Getting out of debt is a ritual that everyone needs to have. But the truth is, student loan debt is difficult to deal with and frustrating to get out of. When you enroll in school, the financial aid officer is all about getting you the loans you need to pay for your education. While you’re in school, you don’t even think about your student loans because you don’t owe any money on them and don’t have to make payment.
Then, when you graduate, the harsh reality of student loan debt kicks in. You have six months to figure it out and get your financial house in order before the bills start coming in. And, guess what, you probably weren’t prepared. No one at your college help you. Your financial aid officer is now nowhere to be found. And your student loans have been passed off to various companies that service them – who usually aren’t very helpful.
Here are some common myths of student loan debt, and what you can do about it.
Who Owns My Debt?
This is one of the biggest misconceptions about student loan debt. Think about it. When you take out a credit card from a company like CitiBank, you know that, for the most part, CitiBank owns your debt. If you don’t pay, CitiBank comes after you.
However, student loan debt gets very complicated very quickly. First, unless you take out private student loans or have student loan debt older than a few years, the government owns your debt. Yes, good old Uncle Sam is who you owe money too.
That may be confusing because you typically get a bill from Sallie Mae, FedLoan, or some other company. These companies are what are know as student loan servicing companies. These companies simply handle the logistics for the federal government – accepting payments, keeping track of accounts, etc. They don’t own you student loans and they just payment processors.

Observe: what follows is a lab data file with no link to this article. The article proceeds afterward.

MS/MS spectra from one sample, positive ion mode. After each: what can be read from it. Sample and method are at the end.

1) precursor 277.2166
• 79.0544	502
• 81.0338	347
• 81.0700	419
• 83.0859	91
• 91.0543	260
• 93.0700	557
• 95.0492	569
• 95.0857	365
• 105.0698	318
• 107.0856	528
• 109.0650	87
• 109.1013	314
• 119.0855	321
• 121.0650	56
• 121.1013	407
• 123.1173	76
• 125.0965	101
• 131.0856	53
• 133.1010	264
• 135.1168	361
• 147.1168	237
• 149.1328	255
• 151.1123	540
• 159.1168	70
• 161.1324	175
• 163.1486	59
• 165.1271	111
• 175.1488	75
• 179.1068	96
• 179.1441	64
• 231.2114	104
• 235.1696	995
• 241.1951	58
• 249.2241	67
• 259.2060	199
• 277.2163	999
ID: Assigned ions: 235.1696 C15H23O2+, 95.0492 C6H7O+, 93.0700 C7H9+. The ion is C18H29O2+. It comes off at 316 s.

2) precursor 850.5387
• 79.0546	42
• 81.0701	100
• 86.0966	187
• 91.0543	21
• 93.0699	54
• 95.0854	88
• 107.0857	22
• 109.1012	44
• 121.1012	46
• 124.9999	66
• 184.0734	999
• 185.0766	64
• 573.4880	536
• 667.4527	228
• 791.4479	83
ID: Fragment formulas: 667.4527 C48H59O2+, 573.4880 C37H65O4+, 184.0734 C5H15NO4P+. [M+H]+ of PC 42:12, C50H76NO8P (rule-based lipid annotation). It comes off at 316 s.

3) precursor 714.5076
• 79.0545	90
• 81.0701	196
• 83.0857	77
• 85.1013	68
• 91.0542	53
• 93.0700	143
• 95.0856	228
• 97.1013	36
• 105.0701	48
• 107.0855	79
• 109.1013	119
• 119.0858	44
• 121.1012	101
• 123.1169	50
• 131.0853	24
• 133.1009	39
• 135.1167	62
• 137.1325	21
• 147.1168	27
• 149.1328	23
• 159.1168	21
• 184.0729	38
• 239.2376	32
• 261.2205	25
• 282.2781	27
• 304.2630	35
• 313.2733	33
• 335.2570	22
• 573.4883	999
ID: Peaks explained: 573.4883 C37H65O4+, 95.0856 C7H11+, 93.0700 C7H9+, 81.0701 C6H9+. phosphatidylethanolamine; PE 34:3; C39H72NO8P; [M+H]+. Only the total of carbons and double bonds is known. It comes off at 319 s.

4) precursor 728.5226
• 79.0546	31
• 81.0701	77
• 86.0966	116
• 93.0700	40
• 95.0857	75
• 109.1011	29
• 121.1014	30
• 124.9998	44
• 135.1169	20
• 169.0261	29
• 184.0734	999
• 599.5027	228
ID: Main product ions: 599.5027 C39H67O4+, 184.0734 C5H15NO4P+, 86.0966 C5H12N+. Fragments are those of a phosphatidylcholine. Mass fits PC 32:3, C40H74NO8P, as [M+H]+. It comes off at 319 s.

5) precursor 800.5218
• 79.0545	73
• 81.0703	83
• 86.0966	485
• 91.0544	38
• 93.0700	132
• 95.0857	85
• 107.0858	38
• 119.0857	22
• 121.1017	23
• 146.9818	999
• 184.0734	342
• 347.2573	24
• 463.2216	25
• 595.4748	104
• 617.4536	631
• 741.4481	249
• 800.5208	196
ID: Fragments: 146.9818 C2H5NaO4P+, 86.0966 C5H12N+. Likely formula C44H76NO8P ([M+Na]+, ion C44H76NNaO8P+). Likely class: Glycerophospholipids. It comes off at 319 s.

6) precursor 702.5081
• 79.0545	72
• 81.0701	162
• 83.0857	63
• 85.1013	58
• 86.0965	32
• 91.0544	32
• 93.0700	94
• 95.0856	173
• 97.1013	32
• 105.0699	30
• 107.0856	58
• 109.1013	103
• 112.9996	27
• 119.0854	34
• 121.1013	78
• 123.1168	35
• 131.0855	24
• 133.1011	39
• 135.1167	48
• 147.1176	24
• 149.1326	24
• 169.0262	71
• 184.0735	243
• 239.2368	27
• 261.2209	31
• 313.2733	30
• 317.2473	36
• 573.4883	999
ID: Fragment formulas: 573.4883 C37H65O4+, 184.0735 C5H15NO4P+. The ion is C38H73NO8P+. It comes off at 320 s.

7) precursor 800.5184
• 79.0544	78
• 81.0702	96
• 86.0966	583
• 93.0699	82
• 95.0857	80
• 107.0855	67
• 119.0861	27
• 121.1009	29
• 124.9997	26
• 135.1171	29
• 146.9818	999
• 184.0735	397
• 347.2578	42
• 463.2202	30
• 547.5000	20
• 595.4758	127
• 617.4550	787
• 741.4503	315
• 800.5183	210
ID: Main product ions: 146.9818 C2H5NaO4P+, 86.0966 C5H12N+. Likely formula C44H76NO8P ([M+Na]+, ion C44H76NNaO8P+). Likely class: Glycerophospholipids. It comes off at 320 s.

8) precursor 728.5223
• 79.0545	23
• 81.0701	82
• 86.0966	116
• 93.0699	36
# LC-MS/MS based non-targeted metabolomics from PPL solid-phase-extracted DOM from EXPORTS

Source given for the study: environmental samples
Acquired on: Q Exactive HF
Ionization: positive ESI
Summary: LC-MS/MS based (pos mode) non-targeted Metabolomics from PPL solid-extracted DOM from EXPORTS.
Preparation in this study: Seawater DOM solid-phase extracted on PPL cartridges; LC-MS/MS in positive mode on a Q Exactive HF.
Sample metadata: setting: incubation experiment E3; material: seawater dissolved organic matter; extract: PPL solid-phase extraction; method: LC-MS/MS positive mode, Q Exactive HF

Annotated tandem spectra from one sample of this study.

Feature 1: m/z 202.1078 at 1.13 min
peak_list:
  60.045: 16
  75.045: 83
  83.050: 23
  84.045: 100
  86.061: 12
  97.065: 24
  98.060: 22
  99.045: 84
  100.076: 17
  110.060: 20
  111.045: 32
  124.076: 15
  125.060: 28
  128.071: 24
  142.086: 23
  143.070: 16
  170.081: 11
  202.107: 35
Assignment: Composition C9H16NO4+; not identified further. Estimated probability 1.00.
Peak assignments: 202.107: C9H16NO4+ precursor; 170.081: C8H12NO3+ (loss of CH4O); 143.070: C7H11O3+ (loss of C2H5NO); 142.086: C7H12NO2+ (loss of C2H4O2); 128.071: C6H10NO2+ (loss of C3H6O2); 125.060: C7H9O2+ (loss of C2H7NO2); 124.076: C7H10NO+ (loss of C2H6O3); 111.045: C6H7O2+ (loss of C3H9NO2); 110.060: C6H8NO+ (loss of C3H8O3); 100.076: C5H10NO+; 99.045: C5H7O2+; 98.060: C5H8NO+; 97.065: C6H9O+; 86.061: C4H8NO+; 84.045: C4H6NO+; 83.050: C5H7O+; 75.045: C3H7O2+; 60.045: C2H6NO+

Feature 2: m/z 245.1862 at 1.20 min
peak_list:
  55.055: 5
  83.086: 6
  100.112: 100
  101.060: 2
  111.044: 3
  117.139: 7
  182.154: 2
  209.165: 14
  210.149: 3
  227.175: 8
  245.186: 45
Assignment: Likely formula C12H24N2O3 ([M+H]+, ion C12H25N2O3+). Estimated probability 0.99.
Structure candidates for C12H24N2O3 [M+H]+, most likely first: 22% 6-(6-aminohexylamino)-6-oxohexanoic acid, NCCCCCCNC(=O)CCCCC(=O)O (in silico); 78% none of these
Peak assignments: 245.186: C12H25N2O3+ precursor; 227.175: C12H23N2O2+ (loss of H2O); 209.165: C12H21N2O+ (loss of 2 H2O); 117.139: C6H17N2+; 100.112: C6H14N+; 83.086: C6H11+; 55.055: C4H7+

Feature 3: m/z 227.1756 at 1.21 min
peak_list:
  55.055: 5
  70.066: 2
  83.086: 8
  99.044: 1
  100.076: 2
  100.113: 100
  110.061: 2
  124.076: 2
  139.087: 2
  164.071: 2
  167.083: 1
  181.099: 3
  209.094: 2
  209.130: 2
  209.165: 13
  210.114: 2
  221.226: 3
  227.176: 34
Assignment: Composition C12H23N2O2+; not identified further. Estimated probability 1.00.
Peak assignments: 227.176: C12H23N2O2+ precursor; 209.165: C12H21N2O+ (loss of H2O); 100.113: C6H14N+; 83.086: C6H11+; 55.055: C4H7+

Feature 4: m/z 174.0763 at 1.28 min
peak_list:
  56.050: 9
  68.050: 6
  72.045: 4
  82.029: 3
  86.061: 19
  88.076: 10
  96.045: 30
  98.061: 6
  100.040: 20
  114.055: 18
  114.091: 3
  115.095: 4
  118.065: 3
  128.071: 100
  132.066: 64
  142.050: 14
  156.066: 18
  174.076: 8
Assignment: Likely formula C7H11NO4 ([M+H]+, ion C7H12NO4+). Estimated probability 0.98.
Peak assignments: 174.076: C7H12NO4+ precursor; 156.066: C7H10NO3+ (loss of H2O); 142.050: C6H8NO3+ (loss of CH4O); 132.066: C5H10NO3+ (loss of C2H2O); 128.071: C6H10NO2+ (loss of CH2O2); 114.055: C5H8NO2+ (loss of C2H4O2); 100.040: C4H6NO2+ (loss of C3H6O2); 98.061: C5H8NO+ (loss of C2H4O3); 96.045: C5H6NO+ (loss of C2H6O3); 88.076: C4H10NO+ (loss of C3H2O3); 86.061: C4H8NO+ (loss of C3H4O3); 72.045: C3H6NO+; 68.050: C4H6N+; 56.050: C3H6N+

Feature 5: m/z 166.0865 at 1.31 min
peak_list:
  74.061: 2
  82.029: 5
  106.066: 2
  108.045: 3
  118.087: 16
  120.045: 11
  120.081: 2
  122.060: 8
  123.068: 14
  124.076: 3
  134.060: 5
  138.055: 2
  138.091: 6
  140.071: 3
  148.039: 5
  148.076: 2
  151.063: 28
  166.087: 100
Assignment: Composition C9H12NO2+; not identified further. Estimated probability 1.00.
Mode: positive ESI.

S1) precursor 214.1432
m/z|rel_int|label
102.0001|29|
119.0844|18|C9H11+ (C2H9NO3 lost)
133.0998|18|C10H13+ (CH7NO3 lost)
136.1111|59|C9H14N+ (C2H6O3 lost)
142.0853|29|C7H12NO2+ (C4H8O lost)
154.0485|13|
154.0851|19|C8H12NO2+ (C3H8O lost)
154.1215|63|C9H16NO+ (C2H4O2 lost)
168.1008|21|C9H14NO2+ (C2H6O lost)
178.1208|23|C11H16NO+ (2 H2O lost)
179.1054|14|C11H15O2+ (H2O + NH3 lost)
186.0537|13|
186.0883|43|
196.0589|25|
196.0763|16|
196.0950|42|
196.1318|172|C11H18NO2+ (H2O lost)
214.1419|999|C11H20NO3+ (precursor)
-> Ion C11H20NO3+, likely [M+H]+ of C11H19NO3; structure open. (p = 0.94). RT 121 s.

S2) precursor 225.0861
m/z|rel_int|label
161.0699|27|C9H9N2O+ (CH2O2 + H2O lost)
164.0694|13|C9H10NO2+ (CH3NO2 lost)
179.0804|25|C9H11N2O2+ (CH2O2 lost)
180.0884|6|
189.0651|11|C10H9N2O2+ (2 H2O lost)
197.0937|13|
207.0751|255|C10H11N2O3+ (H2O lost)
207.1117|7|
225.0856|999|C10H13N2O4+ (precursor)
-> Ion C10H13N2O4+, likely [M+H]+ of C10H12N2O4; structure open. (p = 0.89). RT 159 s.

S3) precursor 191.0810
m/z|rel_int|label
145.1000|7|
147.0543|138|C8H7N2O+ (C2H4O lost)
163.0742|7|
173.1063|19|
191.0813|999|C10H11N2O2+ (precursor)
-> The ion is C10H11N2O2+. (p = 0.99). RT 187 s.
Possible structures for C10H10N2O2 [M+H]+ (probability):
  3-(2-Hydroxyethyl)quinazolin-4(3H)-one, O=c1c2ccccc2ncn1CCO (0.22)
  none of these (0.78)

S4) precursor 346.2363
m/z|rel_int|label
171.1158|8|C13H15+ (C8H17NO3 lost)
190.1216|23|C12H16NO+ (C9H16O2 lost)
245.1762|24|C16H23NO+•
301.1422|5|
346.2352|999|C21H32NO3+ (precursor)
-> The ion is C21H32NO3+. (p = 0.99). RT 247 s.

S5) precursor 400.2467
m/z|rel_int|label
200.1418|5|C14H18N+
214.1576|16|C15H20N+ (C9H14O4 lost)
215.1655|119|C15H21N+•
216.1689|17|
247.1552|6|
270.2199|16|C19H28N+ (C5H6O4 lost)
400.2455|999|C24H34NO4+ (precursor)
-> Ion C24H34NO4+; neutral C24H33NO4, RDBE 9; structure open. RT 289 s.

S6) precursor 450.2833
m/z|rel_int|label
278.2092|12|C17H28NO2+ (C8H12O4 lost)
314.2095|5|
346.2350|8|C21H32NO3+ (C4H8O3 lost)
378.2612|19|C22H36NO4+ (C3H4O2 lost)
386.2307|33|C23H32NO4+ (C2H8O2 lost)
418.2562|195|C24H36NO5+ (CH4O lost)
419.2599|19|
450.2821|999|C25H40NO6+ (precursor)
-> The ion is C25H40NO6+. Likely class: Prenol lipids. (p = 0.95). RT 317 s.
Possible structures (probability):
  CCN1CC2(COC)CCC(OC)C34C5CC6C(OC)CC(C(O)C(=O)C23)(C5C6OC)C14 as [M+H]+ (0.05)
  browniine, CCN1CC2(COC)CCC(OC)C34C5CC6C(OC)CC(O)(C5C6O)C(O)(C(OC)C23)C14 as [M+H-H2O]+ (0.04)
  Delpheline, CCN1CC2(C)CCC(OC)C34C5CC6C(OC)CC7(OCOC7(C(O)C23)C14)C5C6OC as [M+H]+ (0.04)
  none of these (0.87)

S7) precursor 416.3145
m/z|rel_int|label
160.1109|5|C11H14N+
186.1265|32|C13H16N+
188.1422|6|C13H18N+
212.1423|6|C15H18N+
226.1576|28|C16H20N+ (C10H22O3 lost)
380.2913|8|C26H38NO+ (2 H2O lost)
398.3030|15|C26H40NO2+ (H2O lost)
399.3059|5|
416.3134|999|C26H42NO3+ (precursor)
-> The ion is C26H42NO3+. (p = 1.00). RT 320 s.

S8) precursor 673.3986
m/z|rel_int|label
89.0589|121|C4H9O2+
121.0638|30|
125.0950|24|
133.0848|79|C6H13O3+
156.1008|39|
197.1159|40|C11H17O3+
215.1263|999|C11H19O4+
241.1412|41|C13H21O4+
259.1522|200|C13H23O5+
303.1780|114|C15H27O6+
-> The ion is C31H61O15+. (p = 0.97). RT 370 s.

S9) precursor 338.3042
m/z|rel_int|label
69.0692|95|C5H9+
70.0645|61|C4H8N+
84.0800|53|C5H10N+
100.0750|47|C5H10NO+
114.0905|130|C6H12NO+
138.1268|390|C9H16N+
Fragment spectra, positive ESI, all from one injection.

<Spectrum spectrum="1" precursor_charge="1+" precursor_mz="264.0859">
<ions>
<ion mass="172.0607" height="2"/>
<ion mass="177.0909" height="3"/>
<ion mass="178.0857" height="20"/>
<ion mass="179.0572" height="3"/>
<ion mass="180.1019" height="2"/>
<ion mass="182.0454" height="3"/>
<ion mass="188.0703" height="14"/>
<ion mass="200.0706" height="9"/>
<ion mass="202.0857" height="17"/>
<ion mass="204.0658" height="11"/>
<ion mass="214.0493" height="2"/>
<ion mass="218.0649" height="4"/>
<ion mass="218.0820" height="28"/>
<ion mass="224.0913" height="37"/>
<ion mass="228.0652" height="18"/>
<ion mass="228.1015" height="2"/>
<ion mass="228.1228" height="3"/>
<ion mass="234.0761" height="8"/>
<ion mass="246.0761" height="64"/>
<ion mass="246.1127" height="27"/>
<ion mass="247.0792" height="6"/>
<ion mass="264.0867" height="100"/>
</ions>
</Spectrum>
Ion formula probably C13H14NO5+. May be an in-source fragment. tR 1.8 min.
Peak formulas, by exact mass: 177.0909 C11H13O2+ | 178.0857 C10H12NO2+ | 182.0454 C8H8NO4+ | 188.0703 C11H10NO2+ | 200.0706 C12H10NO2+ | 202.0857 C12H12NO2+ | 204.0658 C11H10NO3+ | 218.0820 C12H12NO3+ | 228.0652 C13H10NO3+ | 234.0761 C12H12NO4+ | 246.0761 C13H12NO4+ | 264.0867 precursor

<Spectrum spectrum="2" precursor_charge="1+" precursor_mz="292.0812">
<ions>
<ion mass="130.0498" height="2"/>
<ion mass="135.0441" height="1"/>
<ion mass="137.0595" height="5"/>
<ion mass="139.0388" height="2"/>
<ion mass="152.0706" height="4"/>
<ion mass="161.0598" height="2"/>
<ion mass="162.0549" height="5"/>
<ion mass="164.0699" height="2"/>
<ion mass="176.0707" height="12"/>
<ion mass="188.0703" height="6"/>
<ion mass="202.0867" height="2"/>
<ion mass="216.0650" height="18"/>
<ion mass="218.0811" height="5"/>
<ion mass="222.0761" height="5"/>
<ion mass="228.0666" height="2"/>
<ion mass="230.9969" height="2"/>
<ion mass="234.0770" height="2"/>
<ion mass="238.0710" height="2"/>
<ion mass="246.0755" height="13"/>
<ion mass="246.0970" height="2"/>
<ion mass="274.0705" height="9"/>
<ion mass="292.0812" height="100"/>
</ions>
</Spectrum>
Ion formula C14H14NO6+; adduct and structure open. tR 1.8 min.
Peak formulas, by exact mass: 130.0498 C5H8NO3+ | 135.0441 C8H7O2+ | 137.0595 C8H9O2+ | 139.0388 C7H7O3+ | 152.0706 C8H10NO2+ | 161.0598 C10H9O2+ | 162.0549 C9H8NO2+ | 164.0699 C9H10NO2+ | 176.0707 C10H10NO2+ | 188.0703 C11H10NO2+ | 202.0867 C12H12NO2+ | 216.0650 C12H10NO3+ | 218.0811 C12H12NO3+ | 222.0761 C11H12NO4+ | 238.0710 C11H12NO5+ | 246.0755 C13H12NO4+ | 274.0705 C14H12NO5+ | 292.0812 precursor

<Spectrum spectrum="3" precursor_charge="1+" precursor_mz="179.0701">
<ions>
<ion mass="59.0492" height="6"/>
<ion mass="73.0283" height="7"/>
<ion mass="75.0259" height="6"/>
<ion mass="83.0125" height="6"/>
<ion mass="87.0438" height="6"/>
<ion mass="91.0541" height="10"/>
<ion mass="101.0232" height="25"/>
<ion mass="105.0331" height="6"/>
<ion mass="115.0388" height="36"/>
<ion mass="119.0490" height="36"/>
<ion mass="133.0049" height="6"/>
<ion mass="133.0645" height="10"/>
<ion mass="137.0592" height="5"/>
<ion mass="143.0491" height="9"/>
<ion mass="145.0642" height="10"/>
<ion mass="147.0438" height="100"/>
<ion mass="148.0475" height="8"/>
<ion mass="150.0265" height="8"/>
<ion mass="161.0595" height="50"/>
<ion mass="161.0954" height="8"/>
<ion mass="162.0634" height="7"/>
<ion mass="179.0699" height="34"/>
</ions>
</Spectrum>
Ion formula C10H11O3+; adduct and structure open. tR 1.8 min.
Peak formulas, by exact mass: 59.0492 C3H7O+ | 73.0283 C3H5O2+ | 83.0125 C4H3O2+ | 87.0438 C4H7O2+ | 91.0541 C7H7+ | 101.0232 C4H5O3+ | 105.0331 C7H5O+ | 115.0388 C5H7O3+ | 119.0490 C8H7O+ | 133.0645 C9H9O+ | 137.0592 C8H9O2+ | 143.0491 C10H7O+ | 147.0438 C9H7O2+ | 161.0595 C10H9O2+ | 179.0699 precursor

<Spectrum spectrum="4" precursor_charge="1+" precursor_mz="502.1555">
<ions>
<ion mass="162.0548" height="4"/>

Can You Negotiate Out Of Your Student Loans?
This is a tough question as well. When you have credit card debt you can’t afford, a common strategy for getting rid of it is to call the credit card company and negotiate an amount you can pay. In many cases, the credit card company is happy to accept something instead of nothing.
That’s not true with student loan debt. If you can’t afford your student loan debt, the government is going to come after you. Remember, a student loan is a loan against your future earnings. So, if you can’t afford it now, the government is going to make sure they’re going to get their money back in the future – by either garnishing your wages, seizing your tax return, or taking a chunk of your Social Security.
The only way you’re going to get out of your student loan debt is through student loan forgiveness, which are qualified programs that could discharge your debt in exchange for service.
Is There Any Help Coming For Student Loan Borrowers?
No…not really. In fact, the government is making things a little worse by raising student loan interest rates on future loans. The bottom line is that when you take out student loans, you are becoming the collateral for your debt. You have to pay it back, or enroll in a program that helps you get rid of them. There is no escape.
It can be frustrating, but the best thing you can do is only borrow what you need for school, and make a big push on repaying the debt as quickly as possible. Getting out of student loan debt is one of the smartest things you can do.
Robert Farrington is America’s Millennial Money Expert® and America’s Student Loan Debt Expert™, and the founder of The College Investor, a personal finance site dedicated to helping millennials escape student loan debt to start investing and building wealth for the future. You can learn more about him on the About Page, or on his personal site RobertFarrington.com.
He regularly writes about investing, student loan debt, and general personal finance topics geared towards anyone wanting to earn more, get out of debt, and start building wealth for the future.
He has been quoted in major publications including the New York Times, Washington Post, Fox, ABC, NBC, and more. He is also a regular contributor to Forbes.